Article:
A Conversation Among Bereans

Recently, Baptist Press asked me questions related to an article by Justin Taylor of Crossway on the age of the earth that has generated some discussion among evangelicals. Published at his blog at The Gospel Coalition, Taylor’s article is entitled, “Biblical Reasons to Doubt the Creation Days Were 24-Hour Periods.”

The age of the earth is an important topic and thus I wanted to give BP a response that would be helpful to them and the ongoing discussion. The BP story by David Roach, posted today at “Length of creation days debated” also includes comments by Ken Keathley of Southeastern Seminary and Jim Hamilton of Southern Seminary.

Also, for those interested, below I include the full version of my comments that I gave to Baptist Press as they understandably could not use them all:

I appreciate Justin Taylor’s article for, as is typical of his work, it is helpful in the sense that he is seeking to enumerate reasons from within the Bible itself in support of an older age of the earth. This is helpful because it reframes a well-worn debate topic back to what the text actually says, and for those that have subsequently sought to engage him on that level in response, the dialogue has, for the most part, been constructive. Even though I am not persuaded by his conclusions, specifically with regard to his explanation of Moses’s reference to the days of creation in relation to the fourth commandment given in Exodus 20:8-11, I appreciate the spirit behind what Justin Taylor is attempting to do.

As the Baptist Faith and Message 2000 does not specifically address the age of the earth, much like the finer points of eschatology, it is a secondary matter to determine what SBC seminary professors believe about the issue. I do not mean to imply it is not important for under the BF&M, SBC faculty must affirm the creation and existence of a literal Adam and Eve and see no room for the affirmation of theistic evolution. Personally, I remain convinced that the young-earth view best accounts for the plain reading of the Bible, and while I have not polled the faculty at Midwestern on this topic, I suspect the majority of the faculty would as well. For those who hold to an old-earth view, I support the legitimacy of their doing so and enjoy the sharpening that comes from healthy dialogue, even as their conclusions and implications do cause me some good natured head-scratching. In the end, I see this as an intramural discussion among creationists and hope that such only serves to bind us closer together in refuting that which is clearly contrary to Scripture, the theory of evolution.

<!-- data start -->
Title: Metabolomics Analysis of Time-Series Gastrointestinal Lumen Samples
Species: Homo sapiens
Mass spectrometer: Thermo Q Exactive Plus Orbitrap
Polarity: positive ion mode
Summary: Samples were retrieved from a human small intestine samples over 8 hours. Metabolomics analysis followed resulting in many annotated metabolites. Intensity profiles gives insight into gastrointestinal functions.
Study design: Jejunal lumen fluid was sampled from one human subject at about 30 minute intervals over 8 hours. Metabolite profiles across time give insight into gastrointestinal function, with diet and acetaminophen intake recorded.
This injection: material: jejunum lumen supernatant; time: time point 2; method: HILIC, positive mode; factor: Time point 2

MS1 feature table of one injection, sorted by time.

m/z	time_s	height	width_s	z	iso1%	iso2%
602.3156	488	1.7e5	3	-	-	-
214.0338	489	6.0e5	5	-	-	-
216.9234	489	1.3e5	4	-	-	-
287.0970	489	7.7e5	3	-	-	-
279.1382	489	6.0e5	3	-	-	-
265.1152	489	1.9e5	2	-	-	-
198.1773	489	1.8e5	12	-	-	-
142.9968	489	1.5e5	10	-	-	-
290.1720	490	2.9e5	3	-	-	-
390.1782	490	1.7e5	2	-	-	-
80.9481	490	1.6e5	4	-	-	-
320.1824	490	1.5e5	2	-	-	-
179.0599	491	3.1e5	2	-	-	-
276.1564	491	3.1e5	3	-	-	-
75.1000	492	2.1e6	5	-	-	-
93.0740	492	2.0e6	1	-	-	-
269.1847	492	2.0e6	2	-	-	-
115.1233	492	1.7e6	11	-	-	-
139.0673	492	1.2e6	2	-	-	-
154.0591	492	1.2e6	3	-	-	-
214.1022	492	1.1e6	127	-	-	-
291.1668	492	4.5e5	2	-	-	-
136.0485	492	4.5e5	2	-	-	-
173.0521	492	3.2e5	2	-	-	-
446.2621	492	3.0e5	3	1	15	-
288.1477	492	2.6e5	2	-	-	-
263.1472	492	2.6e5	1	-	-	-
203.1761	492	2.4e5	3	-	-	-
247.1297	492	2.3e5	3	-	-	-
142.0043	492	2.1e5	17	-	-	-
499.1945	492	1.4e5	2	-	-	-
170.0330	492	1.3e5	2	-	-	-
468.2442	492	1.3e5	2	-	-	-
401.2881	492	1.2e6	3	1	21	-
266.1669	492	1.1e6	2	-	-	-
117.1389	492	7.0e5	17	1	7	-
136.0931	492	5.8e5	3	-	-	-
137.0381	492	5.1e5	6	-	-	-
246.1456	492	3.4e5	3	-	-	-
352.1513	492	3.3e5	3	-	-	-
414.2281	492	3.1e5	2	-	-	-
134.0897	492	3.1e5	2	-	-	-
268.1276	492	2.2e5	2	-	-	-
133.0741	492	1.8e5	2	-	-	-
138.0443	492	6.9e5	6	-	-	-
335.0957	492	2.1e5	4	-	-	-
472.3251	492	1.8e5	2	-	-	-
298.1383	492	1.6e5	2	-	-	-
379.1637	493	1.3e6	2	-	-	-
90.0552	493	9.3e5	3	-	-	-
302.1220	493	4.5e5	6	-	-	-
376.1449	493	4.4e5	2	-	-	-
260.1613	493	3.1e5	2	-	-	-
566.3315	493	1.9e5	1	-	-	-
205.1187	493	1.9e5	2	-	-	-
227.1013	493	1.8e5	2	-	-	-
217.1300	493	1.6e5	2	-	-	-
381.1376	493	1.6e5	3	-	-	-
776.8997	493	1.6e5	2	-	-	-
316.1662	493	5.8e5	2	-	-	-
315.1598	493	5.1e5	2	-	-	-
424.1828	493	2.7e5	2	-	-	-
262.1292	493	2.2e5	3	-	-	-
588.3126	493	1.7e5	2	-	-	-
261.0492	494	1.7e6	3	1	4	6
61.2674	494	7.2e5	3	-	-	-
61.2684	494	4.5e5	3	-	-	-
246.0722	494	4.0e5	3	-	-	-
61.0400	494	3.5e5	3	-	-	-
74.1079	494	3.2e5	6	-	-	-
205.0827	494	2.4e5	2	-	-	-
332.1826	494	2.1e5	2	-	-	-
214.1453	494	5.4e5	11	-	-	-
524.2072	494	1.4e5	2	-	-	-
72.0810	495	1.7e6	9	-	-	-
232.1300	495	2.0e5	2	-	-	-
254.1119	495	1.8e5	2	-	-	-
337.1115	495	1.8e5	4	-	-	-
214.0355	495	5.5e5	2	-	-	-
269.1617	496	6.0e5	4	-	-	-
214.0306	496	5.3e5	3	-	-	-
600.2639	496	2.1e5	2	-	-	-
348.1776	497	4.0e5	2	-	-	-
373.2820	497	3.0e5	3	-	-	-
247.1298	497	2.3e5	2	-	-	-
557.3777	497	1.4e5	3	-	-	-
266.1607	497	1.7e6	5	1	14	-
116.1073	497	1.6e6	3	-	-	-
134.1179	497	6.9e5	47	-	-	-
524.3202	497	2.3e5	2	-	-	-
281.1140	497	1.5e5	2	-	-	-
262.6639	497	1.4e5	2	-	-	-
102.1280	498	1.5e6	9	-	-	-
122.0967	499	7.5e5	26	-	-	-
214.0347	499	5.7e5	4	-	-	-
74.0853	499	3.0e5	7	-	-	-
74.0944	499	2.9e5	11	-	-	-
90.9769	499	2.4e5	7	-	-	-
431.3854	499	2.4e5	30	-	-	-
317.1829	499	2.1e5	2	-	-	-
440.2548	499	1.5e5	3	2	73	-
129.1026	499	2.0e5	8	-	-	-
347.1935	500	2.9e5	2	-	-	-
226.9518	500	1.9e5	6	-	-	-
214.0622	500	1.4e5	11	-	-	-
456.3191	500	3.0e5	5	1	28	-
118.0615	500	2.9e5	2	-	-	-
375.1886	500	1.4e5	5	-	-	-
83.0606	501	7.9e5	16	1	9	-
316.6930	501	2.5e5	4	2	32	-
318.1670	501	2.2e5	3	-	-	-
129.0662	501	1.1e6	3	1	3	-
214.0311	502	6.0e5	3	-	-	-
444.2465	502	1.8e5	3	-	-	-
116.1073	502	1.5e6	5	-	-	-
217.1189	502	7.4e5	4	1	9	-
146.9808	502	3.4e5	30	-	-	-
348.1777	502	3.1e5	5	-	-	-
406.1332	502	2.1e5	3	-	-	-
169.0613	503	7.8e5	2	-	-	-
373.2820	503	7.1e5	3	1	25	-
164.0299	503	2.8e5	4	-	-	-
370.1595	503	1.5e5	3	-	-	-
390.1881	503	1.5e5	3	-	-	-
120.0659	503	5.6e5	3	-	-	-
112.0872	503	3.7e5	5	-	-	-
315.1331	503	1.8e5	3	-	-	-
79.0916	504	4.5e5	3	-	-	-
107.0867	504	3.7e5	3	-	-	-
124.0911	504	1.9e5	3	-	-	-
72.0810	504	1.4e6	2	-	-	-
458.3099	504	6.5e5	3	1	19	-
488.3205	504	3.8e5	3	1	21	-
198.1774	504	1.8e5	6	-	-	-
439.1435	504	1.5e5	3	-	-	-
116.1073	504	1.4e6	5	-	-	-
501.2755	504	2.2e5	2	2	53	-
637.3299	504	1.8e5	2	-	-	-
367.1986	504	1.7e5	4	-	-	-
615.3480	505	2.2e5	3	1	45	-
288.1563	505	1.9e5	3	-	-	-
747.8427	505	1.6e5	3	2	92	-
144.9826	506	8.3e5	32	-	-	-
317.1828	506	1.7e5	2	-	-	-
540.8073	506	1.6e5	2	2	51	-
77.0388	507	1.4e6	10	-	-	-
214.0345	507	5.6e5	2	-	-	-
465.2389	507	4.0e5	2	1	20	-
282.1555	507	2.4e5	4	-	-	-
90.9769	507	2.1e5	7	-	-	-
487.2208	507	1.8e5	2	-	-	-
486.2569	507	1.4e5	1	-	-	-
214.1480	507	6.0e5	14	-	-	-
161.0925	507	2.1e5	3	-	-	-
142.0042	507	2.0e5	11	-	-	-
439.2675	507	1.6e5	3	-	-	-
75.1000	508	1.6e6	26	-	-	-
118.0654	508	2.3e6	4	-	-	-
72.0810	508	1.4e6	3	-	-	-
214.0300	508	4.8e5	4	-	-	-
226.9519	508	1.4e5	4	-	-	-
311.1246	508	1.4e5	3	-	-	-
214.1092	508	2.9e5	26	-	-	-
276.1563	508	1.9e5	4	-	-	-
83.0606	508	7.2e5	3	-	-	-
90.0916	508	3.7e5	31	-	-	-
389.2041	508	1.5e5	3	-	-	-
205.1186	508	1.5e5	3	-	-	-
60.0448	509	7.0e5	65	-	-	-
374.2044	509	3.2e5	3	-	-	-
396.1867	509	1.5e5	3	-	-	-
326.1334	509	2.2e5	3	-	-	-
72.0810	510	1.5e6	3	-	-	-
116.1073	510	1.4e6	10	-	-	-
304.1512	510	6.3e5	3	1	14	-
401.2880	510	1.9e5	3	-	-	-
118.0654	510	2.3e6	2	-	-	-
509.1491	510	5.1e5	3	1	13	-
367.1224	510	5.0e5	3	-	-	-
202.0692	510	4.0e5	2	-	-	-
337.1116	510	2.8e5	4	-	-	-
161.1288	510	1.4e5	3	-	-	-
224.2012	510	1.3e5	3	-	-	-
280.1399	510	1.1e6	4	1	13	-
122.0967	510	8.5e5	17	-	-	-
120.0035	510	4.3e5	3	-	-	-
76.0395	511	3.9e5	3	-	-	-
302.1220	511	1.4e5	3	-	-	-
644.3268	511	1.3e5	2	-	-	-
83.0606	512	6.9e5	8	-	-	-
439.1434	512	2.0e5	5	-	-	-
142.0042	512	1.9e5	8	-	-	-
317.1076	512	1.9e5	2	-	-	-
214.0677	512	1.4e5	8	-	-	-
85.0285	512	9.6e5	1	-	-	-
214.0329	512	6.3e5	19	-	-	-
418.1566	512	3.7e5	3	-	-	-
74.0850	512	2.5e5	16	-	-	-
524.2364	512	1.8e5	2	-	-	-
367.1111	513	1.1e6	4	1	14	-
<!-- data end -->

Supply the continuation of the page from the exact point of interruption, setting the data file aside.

Given that the roots of Midwestern’s theological history began with a controversy over what a faculty member believed about the validity of Genesis, I remain grateful for the recovery of the seminaries of the Southern Baptist Convention to the degree that we are not, in 2015, among ourselves debating whether God created the earth or the truthfulness of Genesis 1-11, but joyfully, under the common banner of the affirmation of inerrancy, are examining the text to discern what it says even in more secondary matters like the age of the earth. I, and many Midwestern faculty may disagree with Justin Taylor on this issue, but appreciate the Berean spirit (Acts 17:11) of his article nonetheless.